Heart health experts generally agree “the lower the better” when it comes to managing blood pressure in patients at risk to cardiovascular complications, but how low is too low? A study conducted at the Wake Forest Baptist Medical Center has revealed that lowering a patient’s systolic blood pressure, the top number in a standard blood pressure reading, to below 120 will not reduce their risk of suffering an adverse cardiovascular event such as a heart attack, stroke, or heart failure.

"Frequently we treat patients' blood pressure to the lowest it will go, thinking that is what's best," associate professor of public health sciences at Wake Forest Baptist, Dr. Carlos J. Rodriguez said in a statement. "Our observational study found that treating to low pressures doesn't provide any benefit to patients with regard to reducing risk of dangerous heart events like heart attack, heart failure and stroke. This calls into question the notion that lower is better."

Rodriguez and his colleagues recruited 4,480 individuals participating in the Atherosclerosis Risk in Communities Study. The research team measured each participant’s systolic blood pressure at the beginning of the study and every three years over the course of 21 years while checking for the development of a cardiovascular event, defined as a heart attack, ischemic stroke, heart failure, or death related to coronary heart disease.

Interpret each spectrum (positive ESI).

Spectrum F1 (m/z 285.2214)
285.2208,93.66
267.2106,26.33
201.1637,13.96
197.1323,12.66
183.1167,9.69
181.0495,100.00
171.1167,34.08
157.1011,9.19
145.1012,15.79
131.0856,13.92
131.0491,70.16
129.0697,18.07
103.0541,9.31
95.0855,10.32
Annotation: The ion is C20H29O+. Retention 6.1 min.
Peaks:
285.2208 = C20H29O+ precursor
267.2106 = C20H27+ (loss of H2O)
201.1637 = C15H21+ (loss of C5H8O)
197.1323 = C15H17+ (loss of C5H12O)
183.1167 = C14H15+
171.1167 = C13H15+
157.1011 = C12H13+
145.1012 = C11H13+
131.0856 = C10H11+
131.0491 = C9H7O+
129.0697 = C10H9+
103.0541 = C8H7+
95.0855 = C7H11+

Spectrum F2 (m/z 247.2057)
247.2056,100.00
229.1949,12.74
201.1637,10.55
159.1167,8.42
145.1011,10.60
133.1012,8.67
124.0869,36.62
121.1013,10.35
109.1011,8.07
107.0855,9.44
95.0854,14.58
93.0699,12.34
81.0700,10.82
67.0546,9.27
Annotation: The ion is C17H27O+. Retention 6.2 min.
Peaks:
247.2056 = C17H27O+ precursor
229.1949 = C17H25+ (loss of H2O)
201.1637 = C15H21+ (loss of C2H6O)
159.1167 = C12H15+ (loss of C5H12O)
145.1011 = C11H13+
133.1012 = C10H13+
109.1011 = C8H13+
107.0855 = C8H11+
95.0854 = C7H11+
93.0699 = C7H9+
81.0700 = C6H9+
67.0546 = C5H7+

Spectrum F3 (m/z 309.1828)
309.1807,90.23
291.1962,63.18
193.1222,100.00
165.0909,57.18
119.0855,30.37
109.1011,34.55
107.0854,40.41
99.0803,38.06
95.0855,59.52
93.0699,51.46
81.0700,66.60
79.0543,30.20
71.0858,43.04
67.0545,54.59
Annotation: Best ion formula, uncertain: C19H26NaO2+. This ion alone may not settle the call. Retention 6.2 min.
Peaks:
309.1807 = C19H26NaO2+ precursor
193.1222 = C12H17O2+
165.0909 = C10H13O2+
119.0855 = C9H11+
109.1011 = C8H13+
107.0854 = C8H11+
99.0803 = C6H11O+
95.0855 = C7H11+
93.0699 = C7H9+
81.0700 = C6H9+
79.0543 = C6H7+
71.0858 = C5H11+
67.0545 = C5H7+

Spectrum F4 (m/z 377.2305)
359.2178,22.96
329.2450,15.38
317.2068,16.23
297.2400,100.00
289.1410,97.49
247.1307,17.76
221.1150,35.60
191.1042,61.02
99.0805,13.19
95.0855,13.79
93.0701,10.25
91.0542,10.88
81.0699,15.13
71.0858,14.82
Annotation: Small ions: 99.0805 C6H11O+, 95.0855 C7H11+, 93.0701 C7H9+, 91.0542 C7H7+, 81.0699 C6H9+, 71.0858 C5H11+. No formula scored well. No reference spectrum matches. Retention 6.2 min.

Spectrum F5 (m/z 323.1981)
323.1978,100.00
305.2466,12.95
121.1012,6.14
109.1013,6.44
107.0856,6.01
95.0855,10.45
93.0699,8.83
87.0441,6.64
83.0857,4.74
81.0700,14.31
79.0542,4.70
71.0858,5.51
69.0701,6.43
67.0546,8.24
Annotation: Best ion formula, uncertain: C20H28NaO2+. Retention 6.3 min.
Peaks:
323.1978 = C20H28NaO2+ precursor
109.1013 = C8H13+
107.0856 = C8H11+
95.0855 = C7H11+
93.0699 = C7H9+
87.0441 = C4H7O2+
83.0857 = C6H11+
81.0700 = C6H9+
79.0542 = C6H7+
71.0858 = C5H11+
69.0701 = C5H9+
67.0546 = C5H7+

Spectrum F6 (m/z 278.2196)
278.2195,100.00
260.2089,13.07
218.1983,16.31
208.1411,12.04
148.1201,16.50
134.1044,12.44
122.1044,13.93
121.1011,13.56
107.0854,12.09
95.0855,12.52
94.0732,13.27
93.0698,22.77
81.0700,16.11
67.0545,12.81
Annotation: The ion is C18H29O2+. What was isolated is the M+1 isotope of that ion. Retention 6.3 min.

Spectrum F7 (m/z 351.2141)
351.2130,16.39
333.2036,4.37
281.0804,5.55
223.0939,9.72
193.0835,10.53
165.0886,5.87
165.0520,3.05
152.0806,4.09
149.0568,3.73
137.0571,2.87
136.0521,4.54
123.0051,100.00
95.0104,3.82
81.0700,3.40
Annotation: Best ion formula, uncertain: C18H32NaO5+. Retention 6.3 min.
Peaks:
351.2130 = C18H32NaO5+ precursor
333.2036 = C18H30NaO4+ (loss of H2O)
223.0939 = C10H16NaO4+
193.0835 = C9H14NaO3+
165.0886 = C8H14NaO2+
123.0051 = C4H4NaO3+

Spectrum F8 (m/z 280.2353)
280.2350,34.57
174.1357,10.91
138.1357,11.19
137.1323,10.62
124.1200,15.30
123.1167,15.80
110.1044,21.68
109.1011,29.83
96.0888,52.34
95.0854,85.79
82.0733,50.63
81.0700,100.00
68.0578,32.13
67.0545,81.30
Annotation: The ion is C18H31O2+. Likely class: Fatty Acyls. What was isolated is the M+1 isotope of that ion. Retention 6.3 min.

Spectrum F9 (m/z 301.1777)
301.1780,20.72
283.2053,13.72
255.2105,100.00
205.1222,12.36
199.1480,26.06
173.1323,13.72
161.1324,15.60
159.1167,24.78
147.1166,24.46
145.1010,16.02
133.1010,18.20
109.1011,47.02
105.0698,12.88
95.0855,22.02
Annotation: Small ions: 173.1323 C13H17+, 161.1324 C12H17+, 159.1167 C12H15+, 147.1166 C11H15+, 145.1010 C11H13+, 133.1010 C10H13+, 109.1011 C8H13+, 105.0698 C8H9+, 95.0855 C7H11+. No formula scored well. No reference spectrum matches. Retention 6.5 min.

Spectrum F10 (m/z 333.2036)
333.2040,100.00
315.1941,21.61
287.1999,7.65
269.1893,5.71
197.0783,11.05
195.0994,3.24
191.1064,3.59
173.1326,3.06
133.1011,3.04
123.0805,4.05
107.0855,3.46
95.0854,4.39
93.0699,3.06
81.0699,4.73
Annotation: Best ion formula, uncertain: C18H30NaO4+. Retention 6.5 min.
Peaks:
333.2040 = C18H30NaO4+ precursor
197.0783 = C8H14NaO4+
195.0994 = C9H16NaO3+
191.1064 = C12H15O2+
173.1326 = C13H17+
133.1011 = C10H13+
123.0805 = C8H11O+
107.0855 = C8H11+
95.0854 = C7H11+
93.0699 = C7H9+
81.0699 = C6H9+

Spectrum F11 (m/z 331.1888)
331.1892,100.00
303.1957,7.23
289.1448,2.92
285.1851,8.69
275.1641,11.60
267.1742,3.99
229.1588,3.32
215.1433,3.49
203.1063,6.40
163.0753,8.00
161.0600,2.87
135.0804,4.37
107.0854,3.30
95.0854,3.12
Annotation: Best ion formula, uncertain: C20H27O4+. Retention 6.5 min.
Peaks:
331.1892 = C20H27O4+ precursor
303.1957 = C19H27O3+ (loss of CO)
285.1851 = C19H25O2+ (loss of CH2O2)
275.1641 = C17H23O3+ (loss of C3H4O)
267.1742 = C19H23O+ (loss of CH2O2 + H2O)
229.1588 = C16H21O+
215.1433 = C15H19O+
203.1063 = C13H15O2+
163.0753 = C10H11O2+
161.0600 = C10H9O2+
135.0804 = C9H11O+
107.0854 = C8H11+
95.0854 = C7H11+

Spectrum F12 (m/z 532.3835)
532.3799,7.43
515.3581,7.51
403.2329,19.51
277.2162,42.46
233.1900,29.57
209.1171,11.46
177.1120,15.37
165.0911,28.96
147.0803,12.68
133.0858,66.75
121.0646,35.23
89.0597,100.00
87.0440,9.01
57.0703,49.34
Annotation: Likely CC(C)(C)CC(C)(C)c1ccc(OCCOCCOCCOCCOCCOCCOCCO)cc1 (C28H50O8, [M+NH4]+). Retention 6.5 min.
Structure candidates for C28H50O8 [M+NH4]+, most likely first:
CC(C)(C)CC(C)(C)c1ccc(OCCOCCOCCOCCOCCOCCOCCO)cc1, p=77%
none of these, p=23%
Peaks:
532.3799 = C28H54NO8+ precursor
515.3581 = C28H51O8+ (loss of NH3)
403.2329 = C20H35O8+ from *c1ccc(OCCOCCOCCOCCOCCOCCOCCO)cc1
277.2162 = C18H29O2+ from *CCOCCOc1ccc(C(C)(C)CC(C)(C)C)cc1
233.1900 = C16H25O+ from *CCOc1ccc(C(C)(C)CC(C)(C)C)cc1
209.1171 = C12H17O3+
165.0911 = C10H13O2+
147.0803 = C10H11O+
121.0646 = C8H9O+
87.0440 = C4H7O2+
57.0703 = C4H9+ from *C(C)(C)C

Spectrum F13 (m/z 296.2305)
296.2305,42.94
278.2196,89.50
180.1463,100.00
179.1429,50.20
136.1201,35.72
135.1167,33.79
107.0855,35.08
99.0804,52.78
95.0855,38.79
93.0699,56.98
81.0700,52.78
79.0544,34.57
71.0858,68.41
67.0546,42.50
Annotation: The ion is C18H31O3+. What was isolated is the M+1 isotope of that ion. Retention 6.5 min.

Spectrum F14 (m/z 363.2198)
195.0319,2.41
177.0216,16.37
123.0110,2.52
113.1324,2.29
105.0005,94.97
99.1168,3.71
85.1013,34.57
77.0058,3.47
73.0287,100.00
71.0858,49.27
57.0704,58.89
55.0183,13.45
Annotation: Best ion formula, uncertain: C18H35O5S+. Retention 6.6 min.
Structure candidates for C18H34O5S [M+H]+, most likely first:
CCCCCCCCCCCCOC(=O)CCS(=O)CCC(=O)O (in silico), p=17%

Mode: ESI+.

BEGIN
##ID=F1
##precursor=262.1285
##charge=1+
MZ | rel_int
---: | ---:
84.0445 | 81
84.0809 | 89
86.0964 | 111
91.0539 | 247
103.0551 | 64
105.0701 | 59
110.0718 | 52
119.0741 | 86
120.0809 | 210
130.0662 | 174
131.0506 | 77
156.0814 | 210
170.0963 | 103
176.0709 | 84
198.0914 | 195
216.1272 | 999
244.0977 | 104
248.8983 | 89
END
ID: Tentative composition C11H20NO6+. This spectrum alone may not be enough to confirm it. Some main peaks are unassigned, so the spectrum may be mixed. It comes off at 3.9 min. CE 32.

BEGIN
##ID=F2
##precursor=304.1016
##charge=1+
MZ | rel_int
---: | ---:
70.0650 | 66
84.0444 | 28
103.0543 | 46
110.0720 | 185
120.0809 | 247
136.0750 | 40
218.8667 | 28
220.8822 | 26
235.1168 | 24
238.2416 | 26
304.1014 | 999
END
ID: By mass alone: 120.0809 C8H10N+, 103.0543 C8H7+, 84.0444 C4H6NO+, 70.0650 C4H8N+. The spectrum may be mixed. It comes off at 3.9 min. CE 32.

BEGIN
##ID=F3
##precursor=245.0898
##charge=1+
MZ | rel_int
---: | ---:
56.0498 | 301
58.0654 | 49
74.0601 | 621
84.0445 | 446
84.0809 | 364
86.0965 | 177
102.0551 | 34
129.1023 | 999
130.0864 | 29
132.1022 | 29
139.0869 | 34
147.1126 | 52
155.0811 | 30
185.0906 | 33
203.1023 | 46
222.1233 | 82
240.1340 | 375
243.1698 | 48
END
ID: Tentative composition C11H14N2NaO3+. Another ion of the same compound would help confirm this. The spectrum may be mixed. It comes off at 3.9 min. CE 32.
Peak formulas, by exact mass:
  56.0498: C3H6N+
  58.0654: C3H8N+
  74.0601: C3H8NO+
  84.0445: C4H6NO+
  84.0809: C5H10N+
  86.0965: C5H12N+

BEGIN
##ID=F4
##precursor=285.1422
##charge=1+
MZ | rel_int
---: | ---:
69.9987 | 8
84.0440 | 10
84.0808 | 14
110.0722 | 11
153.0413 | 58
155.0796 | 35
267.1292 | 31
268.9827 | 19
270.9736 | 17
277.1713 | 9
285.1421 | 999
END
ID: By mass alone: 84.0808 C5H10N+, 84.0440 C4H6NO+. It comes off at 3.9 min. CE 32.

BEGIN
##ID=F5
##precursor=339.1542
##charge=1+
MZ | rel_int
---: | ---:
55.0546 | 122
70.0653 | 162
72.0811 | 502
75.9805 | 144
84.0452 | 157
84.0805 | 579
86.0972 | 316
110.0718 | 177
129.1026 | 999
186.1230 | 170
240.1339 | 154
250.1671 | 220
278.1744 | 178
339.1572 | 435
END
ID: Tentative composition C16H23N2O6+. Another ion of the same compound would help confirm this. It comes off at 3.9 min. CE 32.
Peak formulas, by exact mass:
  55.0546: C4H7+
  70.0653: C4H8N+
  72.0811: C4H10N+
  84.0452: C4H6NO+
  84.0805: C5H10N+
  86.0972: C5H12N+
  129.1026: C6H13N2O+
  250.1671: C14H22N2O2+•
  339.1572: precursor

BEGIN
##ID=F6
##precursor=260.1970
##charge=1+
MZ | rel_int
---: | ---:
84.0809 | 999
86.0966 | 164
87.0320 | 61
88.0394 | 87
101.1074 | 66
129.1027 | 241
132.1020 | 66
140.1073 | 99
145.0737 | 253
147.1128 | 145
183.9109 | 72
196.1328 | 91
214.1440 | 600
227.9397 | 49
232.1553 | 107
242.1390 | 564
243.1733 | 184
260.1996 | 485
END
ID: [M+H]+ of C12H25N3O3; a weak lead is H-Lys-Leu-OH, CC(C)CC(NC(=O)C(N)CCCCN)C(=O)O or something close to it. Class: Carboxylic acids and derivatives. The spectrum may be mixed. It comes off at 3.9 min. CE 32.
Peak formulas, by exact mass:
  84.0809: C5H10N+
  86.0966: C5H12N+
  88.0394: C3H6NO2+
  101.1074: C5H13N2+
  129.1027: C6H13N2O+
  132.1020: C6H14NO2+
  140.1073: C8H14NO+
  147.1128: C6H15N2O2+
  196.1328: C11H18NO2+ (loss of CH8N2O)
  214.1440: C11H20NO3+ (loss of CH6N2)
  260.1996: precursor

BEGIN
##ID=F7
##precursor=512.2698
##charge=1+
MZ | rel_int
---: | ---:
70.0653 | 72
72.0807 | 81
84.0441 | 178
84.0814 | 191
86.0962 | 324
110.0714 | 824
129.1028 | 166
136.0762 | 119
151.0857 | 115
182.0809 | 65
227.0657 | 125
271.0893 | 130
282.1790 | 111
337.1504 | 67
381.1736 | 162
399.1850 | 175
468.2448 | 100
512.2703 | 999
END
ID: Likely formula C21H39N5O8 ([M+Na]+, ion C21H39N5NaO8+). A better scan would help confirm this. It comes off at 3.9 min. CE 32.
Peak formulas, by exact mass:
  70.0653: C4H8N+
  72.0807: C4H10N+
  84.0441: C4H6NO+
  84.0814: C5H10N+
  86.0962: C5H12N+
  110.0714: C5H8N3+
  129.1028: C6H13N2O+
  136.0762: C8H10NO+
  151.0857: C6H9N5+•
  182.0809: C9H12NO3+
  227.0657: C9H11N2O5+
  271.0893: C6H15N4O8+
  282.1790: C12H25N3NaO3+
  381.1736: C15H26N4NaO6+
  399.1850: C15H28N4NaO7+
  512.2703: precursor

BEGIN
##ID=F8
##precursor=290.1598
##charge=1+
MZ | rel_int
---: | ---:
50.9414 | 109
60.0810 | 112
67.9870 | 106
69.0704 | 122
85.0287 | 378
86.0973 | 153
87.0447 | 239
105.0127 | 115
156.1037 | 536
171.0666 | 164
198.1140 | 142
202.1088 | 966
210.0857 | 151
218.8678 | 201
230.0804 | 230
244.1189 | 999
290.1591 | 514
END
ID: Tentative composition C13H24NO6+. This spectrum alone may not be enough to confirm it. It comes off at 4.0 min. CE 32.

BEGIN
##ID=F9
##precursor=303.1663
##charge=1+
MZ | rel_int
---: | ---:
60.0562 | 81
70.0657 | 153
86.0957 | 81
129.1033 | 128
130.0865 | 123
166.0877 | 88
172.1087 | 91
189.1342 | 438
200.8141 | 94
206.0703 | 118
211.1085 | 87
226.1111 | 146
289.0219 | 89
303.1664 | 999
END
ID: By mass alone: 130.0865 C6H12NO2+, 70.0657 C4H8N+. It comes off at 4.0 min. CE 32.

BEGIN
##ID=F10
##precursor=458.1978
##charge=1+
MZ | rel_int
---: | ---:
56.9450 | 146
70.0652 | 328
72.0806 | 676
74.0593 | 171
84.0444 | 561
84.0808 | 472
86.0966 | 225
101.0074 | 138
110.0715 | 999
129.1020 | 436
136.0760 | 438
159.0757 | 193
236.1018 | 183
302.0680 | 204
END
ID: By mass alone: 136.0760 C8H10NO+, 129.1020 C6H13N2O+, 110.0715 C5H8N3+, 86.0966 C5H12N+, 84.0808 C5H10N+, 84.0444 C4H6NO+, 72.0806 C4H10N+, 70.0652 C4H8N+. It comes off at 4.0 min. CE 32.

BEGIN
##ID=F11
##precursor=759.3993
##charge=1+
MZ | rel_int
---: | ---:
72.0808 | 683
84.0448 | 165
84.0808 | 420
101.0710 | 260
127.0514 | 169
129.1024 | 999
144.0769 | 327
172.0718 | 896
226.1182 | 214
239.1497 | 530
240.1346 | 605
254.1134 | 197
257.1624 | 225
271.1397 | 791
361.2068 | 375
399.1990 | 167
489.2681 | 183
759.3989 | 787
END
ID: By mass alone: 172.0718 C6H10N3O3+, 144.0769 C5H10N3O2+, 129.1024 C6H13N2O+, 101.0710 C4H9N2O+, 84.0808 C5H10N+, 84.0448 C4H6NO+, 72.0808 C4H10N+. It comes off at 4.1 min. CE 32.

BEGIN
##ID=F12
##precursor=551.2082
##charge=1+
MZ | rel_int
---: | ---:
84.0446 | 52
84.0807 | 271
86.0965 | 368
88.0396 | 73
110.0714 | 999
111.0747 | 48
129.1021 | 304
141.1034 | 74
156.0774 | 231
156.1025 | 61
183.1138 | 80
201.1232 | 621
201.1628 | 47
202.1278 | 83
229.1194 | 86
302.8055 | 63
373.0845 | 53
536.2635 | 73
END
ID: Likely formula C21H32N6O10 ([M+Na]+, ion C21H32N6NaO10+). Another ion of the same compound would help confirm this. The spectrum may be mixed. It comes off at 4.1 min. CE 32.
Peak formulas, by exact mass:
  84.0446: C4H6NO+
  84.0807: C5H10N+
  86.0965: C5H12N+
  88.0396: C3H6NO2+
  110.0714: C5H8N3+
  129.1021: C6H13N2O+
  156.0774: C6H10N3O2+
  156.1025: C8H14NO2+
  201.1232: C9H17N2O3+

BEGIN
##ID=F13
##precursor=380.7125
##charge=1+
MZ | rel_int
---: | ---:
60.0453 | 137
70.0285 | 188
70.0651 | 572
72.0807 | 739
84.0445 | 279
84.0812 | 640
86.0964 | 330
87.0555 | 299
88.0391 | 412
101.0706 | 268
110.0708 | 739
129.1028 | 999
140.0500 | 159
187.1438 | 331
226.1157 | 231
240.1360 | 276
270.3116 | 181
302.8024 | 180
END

Researchers classified systolic blood pressure as low (120 or lower), standard (between 120 and 139), and elevated (140 or higher). In participants with high blood pressure who were able to lower their systolic blood pressure to below 140, lowering it to below 120 had no effect on reducing their risk of suffering a cardiovascular event. Rodriguez did note that a larger clinical trial dubbed SPRINT has been launched to either confirm or deny the findings from this study.

"Our study found that the optimal blood pressure range for people with hypertension is120-139, which significantly reduces the risk of stroke, heart attack or heart failure," Rodriguez added. "These findings suggest that you don't need to go lower than that to have the benefits."

According to the American Heart Association, optimal systolic blood pressure is less than 120 and “within certain limits, the lower your blood pressure reading is, the better.” Although low blood pressure is usually considered safe, chronically low blood pressure accompanied by signs and symptoms can become dangerous. Symptoms of low blood pressure include dizziness, fainting, dehydration, lack of concentration, blurred vision, nausea, abnormal breathing, fatigue, and depression.